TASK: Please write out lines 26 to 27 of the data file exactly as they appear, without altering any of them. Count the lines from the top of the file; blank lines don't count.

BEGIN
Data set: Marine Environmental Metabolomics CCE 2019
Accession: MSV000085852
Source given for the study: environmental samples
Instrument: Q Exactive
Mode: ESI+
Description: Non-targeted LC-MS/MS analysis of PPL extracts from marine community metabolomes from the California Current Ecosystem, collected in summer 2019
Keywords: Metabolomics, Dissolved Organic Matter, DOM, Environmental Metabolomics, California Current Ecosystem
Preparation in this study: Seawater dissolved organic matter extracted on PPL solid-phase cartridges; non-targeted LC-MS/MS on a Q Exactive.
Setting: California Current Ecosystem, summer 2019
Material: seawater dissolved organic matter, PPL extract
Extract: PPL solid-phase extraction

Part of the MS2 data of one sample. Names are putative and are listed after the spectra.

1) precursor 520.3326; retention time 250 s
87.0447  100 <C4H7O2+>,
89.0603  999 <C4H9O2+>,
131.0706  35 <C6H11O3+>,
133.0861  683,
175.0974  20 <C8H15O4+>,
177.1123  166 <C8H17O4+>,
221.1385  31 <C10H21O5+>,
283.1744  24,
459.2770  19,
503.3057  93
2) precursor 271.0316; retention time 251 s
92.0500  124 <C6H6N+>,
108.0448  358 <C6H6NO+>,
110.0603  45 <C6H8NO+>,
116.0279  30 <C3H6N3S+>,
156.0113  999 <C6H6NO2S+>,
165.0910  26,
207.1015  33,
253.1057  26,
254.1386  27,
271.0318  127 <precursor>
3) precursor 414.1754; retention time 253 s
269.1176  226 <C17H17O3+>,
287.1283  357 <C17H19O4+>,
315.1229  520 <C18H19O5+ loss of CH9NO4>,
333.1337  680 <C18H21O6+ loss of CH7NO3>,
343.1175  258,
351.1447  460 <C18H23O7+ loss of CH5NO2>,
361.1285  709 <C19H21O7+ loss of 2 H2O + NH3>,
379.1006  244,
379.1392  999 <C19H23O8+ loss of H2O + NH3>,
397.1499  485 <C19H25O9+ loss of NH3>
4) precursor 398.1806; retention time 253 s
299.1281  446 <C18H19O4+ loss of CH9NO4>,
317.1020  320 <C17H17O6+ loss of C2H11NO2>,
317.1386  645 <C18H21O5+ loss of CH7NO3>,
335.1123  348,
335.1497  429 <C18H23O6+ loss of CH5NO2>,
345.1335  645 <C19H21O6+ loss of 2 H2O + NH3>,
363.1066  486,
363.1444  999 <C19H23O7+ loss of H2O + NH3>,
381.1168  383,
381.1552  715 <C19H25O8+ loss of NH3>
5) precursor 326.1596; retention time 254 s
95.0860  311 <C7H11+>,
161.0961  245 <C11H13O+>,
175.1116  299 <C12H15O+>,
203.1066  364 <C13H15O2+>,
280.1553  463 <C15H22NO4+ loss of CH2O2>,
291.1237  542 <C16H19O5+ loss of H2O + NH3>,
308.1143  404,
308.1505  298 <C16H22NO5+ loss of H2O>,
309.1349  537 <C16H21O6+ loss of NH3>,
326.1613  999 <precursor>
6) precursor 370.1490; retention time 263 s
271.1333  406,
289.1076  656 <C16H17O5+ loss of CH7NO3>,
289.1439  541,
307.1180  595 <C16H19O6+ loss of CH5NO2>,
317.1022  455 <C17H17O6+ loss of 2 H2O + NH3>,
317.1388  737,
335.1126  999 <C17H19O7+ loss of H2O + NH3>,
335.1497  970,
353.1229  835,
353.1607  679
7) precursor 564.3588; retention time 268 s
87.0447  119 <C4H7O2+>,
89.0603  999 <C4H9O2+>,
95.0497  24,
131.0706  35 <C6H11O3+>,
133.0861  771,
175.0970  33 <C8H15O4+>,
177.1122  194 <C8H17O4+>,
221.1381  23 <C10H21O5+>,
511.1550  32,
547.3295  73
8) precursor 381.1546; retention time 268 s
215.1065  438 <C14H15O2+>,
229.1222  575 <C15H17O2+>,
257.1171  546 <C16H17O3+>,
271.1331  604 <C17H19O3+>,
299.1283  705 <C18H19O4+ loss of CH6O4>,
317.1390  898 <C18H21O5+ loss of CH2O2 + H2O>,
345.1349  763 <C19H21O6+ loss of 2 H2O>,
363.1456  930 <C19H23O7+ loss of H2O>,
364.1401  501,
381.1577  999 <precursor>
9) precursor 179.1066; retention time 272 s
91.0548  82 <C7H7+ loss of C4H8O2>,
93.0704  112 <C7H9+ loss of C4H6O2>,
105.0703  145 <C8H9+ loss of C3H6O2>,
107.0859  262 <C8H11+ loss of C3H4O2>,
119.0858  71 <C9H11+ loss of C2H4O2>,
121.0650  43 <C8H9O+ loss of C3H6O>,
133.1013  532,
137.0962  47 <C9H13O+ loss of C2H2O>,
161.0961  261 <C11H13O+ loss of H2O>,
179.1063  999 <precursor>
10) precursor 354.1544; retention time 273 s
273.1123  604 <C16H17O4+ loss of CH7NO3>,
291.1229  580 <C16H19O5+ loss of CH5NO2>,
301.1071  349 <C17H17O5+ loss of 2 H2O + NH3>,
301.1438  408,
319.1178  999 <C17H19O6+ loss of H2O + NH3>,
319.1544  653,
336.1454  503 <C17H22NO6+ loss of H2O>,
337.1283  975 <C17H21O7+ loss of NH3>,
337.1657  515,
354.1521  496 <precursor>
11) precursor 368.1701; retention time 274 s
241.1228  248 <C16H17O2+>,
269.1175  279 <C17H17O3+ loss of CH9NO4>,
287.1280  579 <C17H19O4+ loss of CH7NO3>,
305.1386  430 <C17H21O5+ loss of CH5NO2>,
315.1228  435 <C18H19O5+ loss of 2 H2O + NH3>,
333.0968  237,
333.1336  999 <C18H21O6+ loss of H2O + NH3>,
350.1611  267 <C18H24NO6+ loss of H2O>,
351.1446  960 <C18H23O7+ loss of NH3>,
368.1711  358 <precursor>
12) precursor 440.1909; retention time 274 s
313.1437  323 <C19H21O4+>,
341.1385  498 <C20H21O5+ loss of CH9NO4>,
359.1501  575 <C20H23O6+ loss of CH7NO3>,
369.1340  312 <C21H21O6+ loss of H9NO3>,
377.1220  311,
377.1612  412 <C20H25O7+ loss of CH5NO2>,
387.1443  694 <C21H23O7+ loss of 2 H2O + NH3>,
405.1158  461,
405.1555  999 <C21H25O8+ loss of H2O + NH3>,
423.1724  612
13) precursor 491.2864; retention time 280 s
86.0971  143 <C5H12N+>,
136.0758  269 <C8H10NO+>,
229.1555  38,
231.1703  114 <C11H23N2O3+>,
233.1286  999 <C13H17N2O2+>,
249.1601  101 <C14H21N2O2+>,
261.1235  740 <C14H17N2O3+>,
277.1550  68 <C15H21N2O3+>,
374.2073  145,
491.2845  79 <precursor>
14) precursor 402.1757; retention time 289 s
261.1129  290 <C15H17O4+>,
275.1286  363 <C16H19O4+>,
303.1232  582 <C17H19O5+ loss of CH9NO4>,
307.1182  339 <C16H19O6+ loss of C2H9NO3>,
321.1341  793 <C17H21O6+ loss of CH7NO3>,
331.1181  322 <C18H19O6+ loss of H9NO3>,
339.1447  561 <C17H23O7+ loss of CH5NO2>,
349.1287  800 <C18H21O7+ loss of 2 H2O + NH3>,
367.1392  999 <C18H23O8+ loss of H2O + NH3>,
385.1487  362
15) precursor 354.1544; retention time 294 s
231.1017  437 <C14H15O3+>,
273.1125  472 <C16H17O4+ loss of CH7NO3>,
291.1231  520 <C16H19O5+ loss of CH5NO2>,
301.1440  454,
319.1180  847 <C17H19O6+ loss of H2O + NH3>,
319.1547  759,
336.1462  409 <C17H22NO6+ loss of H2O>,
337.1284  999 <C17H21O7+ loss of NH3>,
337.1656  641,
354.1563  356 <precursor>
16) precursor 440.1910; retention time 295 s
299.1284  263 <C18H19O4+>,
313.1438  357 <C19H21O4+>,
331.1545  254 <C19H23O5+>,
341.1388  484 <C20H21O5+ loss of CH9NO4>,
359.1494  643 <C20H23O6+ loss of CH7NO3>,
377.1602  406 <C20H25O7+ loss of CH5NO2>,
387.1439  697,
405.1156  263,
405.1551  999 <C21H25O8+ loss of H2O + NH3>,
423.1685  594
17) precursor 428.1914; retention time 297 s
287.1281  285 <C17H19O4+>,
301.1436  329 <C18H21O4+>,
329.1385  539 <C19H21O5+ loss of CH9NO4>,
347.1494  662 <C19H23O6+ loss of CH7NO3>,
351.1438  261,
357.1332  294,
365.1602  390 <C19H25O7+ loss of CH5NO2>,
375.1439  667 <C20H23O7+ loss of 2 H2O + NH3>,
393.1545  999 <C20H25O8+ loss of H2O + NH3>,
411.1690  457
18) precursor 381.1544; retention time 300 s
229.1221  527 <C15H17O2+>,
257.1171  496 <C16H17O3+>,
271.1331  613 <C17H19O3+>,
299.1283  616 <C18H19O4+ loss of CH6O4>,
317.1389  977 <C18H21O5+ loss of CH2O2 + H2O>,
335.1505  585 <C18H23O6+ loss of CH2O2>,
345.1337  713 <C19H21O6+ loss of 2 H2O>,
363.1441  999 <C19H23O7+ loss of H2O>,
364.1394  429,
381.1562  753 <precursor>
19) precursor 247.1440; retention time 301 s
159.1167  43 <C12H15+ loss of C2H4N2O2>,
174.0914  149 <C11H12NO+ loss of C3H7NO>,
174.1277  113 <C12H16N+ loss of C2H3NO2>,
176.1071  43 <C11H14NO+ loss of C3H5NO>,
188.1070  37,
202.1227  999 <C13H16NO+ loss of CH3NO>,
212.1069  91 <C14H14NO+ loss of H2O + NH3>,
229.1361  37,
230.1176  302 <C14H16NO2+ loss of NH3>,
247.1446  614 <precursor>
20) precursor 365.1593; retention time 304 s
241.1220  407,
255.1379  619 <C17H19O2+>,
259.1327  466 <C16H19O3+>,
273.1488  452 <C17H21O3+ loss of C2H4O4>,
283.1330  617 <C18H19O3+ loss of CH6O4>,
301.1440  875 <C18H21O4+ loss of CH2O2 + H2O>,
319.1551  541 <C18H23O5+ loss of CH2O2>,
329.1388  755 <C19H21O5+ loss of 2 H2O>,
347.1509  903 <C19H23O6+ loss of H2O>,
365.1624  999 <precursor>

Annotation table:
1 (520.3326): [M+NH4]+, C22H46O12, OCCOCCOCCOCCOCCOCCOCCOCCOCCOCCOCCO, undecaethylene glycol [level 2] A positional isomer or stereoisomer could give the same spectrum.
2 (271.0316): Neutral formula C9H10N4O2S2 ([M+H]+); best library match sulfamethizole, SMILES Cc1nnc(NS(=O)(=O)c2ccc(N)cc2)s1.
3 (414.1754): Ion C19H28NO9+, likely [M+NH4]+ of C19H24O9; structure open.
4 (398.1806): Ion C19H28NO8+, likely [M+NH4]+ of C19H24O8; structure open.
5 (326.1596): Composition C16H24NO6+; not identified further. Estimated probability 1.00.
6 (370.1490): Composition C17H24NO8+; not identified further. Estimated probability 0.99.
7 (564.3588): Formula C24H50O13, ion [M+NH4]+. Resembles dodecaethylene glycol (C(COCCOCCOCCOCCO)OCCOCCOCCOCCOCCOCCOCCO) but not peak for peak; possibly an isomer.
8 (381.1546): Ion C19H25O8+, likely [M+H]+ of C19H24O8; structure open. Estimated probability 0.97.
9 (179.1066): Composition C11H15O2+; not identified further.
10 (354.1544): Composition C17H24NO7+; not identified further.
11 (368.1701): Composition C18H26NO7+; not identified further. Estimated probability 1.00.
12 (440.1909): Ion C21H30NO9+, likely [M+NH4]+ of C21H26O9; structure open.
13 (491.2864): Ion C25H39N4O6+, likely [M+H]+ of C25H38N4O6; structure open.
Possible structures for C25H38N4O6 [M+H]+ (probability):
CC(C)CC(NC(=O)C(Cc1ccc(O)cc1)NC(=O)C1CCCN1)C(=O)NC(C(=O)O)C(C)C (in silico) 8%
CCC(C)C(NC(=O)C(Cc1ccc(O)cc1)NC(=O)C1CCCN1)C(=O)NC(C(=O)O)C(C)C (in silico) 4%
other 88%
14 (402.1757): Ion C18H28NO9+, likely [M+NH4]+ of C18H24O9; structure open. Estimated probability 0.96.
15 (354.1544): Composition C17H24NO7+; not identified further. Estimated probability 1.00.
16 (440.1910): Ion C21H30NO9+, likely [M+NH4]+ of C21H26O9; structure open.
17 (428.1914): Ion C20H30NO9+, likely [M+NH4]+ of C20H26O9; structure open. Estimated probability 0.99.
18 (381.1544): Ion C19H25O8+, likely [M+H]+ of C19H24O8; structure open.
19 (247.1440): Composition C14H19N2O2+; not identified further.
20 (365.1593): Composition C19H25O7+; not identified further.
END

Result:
108.0448  358 <C6H6NO+>,
110.0603  45 <C6H8NO+>,